Tag Archives: basketball

Dancing Backwards

Louis "Red" Klotz, 2011(photo credit:  Chris Polk/Associated Press)

Louis “Red” Klotz, 2011
(photo credit: Chris Polk/Associated Press)

When her husband called in from the road, Gloria Klotz never had to ask, “Did you win?”  That’s because Louis “Red” Klotz played (and later coached) for the Washington Generals, the perpetual opponent of the Harlem Globetrotters.

At the invitation of Globetrotters’ owner Abe Saperstein, Klotz founded the Generals in 1952; he was the point guard until 1984 when, at age 62, he gave up his playing career.  He coached for a couple of more decades, and still makes an occasional appearance on the bench.  Over all those years, the one constant is that the Globetrotters always win.  Well, not always — in almost 20,000 games, the Generals have won twice.

The last time was on January 5, 1971, in Martin, Tennessee, on a night when the Globetrotters’ entertaining antics went on longer than usual, and their opponents played efficient, workmanlike basketball.  The Globetrotters put on a burst at the end, but with seconds to play, Red Klotz hit a long shot to give his team a 100-99 win.  The spectators booed.

Technically it wasn’t a victory for the Washington Generals, by the way.  Over the years, Klotz experimented with name changes, so on that historic night, the Generals were performing as the New Jersey Reds.

The Globetrotters’ epic win streak, and Generals’ matching losing streak, is not necessarily due to a huge difference in skill.  There have been individuals from both teams who have spent time in the NBA, including the 5’7″ Red Klotz, who played briefly for the Baltimore Bullets.  There were also several Generals players who later jumped to the Globetrotters.

I don’t think it’s revealing a secret to say that the Globetrotters/Generals performances are really exhibitions, not games.  Not every last detail is scripted — the final score varies — but let’s say that the general outline remains the same from one night to the next.

The Generals aren’t as dim as they are made to look, or Red Klotz would have been justified in yelling during timeouts, “Dadgummit, that’s the 200th night in a row that they’ve pulled Henderson’s shorts down to his ankles.  Would somebody please watch his backside?  And Boyd — how many times are you going to let them dribble the ball off your forehead!?”

The current roster of the Generals has guys who were solid (if not spectacular) players at schools like Kutztown U., Voorhees College, and Robert Morris University.  And if you personally feel you have some unfinished basketball business and don’t mind being away from home for months at a time, the Generals are currently looking for recruits.

“An ideal prospect,” says the team’s website, “can strike a balance between sports and entertainment.”  It also notes that “The Generals serve an important role in the Globetrotters tours and realize the final score does not always define winners.”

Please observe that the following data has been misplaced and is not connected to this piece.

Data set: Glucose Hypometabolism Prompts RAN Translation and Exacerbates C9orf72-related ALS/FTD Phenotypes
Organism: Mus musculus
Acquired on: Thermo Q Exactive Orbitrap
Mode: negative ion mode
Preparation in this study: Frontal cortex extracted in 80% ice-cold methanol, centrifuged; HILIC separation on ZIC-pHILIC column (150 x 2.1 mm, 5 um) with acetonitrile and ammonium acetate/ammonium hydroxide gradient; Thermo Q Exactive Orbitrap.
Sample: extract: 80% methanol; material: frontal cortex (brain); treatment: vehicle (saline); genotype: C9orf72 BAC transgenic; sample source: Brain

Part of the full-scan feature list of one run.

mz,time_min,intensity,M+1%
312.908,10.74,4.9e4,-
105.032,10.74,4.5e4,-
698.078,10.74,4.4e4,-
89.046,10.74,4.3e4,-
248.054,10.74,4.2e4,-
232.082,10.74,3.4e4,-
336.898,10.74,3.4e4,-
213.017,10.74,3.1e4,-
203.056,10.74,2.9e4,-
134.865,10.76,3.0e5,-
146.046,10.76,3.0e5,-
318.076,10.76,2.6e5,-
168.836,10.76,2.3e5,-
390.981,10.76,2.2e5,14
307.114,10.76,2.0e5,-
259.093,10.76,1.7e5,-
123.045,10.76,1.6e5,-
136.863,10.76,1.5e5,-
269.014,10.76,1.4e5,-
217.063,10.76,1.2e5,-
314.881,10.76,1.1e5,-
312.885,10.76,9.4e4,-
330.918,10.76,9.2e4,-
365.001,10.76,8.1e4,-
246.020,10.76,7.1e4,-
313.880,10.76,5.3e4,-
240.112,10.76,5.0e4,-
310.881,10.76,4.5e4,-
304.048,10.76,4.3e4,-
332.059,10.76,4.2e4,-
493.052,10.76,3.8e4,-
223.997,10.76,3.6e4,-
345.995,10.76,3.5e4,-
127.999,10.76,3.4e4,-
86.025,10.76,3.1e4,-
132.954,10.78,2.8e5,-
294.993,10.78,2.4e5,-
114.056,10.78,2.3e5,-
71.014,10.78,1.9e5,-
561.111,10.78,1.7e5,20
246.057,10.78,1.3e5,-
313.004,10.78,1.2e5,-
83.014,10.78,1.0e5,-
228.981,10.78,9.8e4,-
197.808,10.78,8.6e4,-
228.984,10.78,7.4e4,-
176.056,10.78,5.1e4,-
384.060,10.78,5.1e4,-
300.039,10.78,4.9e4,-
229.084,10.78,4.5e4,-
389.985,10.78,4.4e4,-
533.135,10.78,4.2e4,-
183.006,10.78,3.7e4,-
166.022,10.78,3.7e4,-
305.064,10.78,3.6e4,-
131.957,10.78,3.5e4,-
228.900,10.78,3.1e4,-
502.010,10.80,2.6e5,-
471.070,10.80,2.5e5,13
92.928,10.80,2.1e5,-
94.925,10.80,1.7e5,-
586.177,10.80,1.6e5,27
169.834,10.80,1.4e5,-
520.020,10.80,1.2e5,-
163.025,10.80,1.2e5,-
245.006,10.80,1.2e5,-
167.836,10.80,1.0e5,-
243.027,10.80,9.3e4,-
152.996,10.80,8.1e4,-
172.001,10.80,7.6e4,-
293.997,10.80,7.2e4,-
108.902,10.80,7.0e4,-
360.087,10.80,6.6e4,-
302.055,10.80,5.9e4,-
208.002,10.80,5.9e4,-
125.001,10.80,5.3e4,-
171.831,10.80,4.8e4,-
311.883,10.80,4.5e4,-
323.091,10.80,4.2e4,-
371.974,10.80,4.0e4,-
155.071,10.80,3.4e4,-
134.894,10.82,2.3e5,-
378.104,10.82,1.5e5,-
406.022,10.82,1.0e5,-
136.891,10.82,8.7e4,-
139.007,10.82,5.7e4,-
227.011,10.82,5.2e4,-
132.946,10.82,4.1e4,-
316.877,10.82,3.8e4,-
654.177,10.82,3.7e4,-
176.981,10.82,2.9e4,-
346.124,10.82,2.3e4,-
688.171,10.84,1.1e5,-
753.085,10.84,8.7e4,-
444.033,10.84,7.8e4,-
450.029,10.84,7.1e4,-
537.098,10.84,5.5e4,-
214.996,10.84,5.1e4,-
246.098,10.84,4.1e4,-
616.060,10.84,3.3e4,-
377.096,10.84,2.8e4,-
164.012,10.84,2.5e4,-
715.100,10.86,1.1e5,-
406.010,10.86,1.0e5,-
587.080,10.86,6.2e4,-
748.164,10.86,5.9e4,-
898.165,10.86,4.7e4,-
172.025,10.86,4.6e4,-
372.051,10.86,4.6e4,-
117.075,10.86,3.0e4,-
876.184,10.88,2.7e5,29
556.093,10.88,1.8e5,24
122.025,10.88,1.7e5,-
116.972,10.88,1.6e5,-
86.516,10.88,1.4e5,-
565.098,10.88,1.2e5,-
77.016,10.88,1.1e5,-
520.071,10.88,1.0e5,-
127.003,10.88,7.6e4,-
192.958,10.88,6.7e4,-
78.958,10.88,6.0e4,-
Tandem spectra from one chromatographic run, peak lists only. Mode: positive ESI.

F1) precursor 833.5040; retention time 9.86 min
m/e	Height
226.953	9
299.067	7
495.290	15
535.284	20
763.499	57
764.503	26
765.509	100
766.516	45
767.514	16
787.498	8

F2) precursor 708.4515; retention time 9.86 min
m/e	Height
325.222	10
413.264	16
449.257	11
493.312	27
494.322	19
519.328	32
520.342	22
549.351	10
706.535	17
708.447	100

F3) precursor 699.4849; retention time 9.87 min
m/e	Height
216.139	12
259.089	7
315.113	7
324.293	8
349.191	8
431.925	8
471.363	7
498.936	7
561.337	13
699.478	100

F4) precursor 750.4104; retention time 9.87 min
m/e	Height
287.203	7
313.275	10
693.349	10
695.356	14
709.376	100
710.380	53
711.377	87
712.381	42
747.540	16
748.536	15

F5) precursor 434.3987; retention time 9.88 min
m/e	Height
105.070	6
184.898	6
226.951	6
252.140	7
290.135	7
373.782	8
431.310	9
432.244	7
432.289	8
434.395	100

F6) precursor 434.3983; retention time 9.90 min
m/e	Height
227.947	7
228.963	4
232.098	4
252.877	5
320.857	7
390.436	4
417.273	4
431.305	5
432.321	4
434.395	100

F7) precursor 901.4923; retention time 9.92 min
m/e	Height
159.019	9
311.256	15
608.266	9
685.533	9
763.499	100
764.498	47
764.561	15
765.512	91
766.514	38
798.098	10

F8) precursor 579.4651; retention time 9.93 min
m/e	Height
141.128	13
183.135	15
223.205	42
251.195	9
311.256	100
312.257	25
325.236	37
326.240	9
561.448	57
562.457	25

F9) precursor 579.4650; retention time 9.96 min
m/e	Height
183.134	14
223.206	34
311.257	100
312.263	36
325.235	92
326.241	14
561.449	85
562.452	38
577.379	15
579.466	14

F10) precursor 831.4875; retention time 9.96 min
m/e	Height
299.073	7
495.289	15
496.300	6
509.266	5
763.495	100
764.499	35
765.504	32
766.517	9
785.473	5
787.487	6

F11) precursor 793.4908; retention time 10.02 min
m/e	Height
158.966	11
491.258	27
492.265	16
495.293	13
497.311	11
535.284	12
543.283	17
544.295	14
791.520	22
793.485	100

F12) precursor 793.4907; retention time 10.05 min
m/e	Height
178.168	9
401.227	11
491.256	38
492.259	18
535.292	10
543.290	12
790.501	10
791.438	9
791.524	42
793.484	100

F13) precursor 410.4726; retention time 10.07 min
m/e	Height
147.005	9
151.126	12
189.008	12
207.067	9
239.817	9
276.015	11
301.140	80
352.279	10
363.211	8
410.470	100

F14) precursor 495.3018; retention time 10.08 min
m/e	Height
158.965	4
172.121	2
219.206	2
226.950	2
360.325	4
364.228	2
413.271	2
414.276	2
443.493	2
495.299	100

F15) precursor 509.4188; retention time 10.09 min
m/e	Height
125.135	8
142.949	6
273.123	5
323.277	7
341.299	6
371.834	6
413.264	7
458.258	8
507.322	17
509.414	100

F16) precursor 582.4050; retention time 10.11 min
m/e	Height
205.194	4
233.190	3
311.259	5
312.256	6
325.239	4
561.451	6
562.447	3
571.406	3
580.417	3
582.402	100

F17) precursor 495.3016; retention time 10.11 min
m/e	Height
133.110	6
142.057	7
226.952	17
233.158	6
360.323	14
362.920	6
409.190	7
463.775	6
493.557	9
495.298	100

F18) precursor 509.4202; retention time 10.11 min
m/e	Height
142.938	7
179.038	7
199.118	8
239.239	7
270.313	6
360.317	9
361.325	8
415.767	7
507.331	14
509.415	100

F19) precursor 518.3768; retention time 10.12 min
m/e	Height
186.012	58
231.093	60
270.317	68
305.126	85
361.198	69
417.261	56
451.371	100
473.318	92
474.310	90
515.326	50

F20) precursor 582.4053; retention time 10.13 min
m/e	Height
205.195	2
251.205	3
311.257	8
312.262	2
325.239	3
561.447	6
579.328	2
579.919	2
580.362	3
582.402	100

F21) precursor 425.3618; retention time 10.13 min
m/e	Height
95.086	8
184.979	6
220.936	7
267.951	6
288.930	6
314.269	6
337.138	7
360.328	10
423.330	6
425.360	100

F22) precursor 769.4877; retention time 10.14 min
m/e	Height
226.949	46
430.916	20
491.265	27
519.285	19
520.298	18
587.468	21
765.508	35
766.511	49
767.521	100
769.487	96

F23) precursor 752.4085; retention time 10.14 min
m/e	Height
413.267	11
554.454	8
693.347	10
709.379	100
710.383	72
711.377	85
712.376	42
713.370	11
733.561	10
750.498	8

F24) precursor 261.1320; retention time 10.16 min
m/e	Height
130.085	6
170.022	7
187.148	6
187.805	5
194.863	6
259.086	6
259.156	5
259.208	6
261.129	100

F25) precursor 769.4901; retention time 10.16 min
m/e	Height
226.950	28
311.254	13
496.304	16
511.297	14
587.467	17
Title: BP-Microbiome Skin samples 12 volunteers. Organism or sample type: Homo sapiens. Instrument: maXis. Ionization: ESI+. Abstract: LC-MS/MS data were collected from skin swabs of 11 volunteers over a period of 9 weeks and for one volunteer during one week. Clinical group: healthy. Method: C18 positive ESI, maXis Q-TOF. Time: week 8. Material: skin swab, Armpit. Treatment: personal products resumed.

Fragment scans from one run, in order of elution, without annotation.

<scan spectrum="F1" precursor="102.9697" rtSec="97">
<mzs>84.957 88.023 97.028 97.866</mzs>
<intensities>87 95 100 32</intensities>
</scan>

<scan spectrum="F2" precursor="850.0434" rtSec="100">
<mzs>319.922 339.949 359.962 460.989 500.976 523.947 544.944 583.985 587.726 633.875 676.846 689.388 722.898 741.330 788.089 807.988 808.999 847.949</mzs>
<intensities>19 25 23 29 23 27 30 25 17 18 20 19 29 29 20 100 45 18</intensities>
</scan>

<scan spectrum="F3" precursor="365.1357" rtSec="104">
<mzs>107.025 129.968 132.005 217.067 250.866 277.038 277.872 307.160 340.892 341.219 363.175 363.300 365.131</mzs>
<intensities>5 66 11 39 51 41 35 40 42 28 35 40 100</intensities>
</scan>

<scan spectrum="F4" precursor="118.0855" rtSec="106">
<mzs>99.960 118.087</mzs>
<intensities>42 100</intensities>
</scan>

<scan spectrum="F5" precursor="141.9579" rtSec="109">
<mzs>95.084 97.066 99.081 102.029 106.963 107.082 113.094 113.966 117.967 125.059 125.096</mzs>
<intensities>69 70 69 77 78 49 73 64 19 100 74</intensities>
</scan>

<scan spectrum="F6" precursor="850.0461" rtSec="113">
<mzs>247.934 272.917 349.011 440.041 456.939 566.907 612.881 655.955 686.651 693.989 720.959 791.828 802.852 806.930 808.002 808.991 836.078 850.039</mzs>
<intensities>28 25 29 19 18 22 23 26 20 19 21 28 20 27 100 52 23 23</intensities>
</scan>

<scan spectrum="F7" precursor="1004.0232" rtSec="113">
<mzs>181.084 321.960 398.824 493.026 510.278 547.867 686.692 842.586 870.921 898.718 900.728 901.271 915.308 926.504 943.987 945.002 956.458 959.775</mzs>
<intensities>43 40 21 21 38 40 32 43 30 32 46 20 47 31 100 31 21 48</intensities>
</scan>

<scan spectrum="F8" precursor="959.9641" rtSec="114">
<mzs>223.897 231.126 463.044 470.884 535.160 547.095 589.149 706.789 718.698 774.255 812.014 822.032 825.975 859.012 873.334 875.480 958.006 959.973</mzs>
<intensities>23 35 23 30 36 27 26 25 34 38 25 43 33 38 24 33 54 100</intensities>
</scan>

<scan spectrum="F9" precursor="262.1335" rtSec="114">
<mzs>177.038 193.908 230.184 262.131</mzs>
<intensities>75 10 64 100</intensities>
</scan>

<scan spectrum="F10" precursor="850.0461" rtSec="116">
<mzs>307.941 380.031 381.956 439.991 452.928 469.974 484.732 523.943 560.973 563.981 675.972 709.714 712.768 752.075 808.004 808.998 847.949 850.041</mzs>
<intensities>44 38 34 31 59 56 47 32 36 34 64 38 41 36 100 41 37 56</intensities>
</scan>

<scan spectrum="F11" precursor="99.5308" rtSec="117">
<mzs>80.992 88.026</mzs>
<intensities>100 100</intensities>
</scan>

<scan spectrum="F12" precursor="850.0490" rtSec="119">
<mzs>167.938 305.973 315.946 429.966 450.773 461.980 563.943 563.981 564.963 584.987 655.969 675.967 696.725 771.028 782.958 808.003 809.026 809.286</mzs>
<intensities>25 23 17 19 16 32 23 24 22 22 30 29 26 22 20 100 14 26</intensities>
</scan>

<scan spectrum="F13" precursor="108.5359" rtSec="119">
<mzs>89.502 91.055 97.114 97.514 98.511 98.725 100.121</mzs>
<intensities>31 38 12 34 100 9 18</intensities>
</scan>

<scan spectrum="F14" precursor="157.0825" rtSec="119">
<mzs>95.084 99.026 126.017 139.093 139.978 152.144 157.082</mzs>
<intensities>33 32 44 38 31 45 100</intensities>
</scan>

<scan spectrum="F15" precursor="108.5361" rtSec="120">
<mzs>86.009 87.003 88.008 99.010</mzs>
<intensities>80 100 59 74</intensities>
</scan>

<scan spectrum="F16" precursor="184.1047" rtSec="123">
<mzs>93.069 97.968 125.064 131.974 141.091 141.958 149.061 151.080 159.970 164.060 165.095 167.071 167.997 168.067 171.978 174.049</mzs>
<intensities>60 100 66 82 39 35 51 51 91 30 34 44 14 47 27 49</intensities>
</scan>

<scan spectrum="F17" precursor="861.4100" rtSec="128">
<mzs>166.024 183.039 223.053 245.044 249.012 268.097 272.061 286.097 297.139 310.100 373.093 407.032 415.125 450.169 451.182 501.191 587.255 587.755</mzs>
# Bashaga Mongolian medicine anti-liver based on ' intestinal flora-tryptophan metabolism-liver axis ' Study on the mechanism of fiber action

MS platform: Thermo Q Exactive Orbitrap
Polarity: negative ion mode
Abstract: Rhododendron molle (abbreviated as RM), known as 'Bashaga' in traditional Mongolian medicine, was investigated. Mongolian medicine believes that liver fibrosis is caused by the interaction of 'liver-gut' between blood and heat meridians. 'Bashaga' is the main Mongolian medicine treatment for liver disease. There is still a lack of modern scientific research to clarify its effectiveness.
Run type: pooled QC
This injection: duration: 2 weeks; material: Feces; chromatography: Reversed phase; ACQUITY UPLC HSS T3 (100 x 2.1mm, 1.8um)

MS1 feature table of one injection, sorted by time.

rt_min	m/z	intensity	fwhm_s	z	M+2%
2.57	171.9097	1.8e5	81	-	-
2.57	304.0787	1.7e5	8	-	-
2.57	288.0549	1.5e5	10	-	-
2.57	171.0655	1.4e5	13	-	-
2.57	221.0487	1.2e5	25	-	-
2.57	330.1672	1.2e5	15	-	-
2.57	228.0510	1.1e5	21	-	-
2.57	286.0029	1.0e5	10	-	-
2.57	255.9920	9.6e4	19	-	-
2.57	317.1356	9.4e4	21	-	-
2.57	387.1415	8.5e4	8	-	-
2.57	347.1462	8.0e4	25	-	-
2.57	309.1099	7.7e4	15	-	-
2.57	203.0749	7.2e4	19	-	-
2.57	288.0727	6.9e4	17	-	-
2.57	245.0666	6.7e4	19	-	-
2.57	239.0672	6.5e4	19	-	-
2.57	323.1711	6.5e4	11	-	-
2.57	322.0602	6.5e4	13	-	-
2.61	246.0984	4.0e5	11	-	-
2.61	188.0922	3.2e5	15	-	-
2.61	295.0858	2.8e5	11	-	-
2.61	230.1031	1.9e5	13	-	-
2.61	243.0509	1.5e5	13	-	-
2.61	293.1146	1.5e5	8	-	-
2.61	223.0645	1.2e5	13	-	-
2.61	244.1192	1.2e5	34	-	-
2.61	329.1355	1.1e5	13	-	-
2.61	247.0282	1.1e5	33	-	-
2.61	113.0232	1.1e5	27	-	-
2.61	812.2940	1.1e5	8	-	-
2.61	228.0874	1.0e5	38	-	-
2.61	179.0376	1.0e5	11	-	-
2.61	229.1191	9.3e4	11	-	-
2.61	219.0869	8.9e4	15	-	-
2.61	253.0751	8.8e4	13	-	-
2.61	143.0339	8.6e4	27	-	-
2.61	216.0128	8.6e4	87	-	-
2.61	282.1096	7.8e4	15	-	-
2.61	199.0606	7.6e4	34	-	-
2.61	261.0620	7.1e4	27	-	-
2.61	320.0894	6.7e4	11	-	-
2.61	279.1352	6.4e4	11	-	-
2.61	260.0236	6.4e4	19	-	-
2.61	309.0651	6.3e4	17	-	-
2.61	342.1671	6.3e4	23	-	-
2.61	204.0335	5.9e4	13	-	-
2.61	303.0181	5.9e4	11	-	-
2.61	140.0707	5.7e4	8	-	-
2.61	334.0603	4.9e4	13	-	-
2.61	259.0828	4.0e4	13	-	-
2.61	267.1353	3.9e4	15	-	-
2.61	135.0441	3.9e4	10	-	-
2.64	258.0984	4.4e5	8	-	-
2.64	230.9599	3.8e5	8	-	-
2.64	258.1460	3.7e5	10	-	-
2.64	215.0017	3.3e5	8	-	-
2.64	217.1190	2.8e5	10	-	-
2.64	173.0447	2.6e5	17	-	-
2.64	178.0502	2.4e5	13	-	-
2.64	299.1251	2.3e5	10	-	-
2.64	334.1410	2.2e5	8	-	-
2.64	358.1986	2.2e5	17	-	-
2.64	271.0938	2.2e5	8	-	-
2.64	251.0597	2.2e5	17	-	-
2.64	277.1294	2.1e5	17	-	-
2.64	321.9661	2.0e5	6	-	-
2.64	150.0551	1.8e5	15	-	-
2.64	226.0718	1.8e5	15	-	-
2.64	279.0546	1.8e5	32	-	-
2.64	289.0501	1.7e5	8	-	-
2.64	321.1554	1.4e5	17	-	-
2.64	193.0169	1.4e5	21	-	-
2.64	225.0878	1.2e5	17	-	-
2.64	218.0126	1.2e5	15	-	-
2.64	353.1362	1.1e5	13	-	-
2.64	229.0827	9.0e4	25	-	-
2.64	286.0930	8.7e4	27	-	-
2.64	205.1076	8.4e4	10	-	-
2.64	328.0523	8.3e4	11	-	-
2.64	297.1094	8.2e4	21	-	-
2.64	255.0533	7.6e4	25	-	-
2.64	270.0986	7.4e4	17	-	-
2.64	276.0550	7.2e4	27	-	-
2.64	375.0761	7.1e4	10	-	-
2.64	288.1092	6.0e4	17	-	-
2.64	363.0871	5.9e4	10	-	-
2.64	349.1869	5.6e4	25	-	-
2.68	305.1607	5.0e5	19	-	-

Another way to express that notion is how Red Klotz once described his career.  “Like Fred Astaire and Ginger Rogers, the Harlem Globetrotters have always had a dance partner,” Red said, “but I’ve always been dancing backwards.”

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Chick and Donna

Not your typical Lakers fan --   "Donna", c. 1968

Not your typical Lakers fan —
“Donna”, c. 1968

“Suh-LAMM dunk!”

That’s how Chick Hearn shouted it into the microphone, making “slam” a two-syllable word, and punctuating it with at least three exclamation points.  As the announcer for the Los Angeles Lakers, Chick coined the term “slam dunk”, along with “air ball”, “garbage time”, “no harm, no foul” and lots of others that are now commonplace in basketball’s lexicon.

Hearn called Laker games from 1961 until 2002, at one point reeling off a stretch of 3,338 games without an absence.  He had a rapid-fire style; it was once estimated that he occasionally reached a breathless 200 words-per-minute pace.  Now enshrined in the Basketball Hall of Fame, Chick Hearn was one of the most popular Lakers ever.

Among his admirers was an elderly woman we called Donna.  No one in the family knows exactly when she became a Laker enthusiast.  To the best of anyone’s recollection, she had never shown any interest in sports.  Donna became captivated by Chick’s accounts of the games, though, so on February 26, 1979, I sent Hearn this letter to tell him about her…

Dear Chick:

The whole family called Alice Stephens “Donna”.  It was more a title than a nickname, like those given to Italian noblewomen.  She was that sort of lady — courteous, proper, and unfailingly pleasant.  But she also had unabashed enthusiasm for the Los Angeles Lakers.

I didn’t get to know Donna until she was in her eighties (she was my wife’s grandmother), but every time I saw her, we always talked basketball… no, not just basketball.  Laker basketball.  They were her team, and through your descriptions, she stayed current on Jerry and Elg and Kareem and, for that mattter, John Q. (Trapp, a Laker reserve).

There was one occasion at a dinner party when she brought a portable radio to the table with her.  It seems the meal conflicted with an important game, and in spite of her otherwise impeccable manners, she wasn’t about to miss that broadcast.

My wife Sally and I want to thank you and the team for all the enjoyment you gave to an old woman.  And somehow, we also thought you should know about the loss of such a loyal fan.  Donna died in her sleep yesterday at the age of ninety-seven.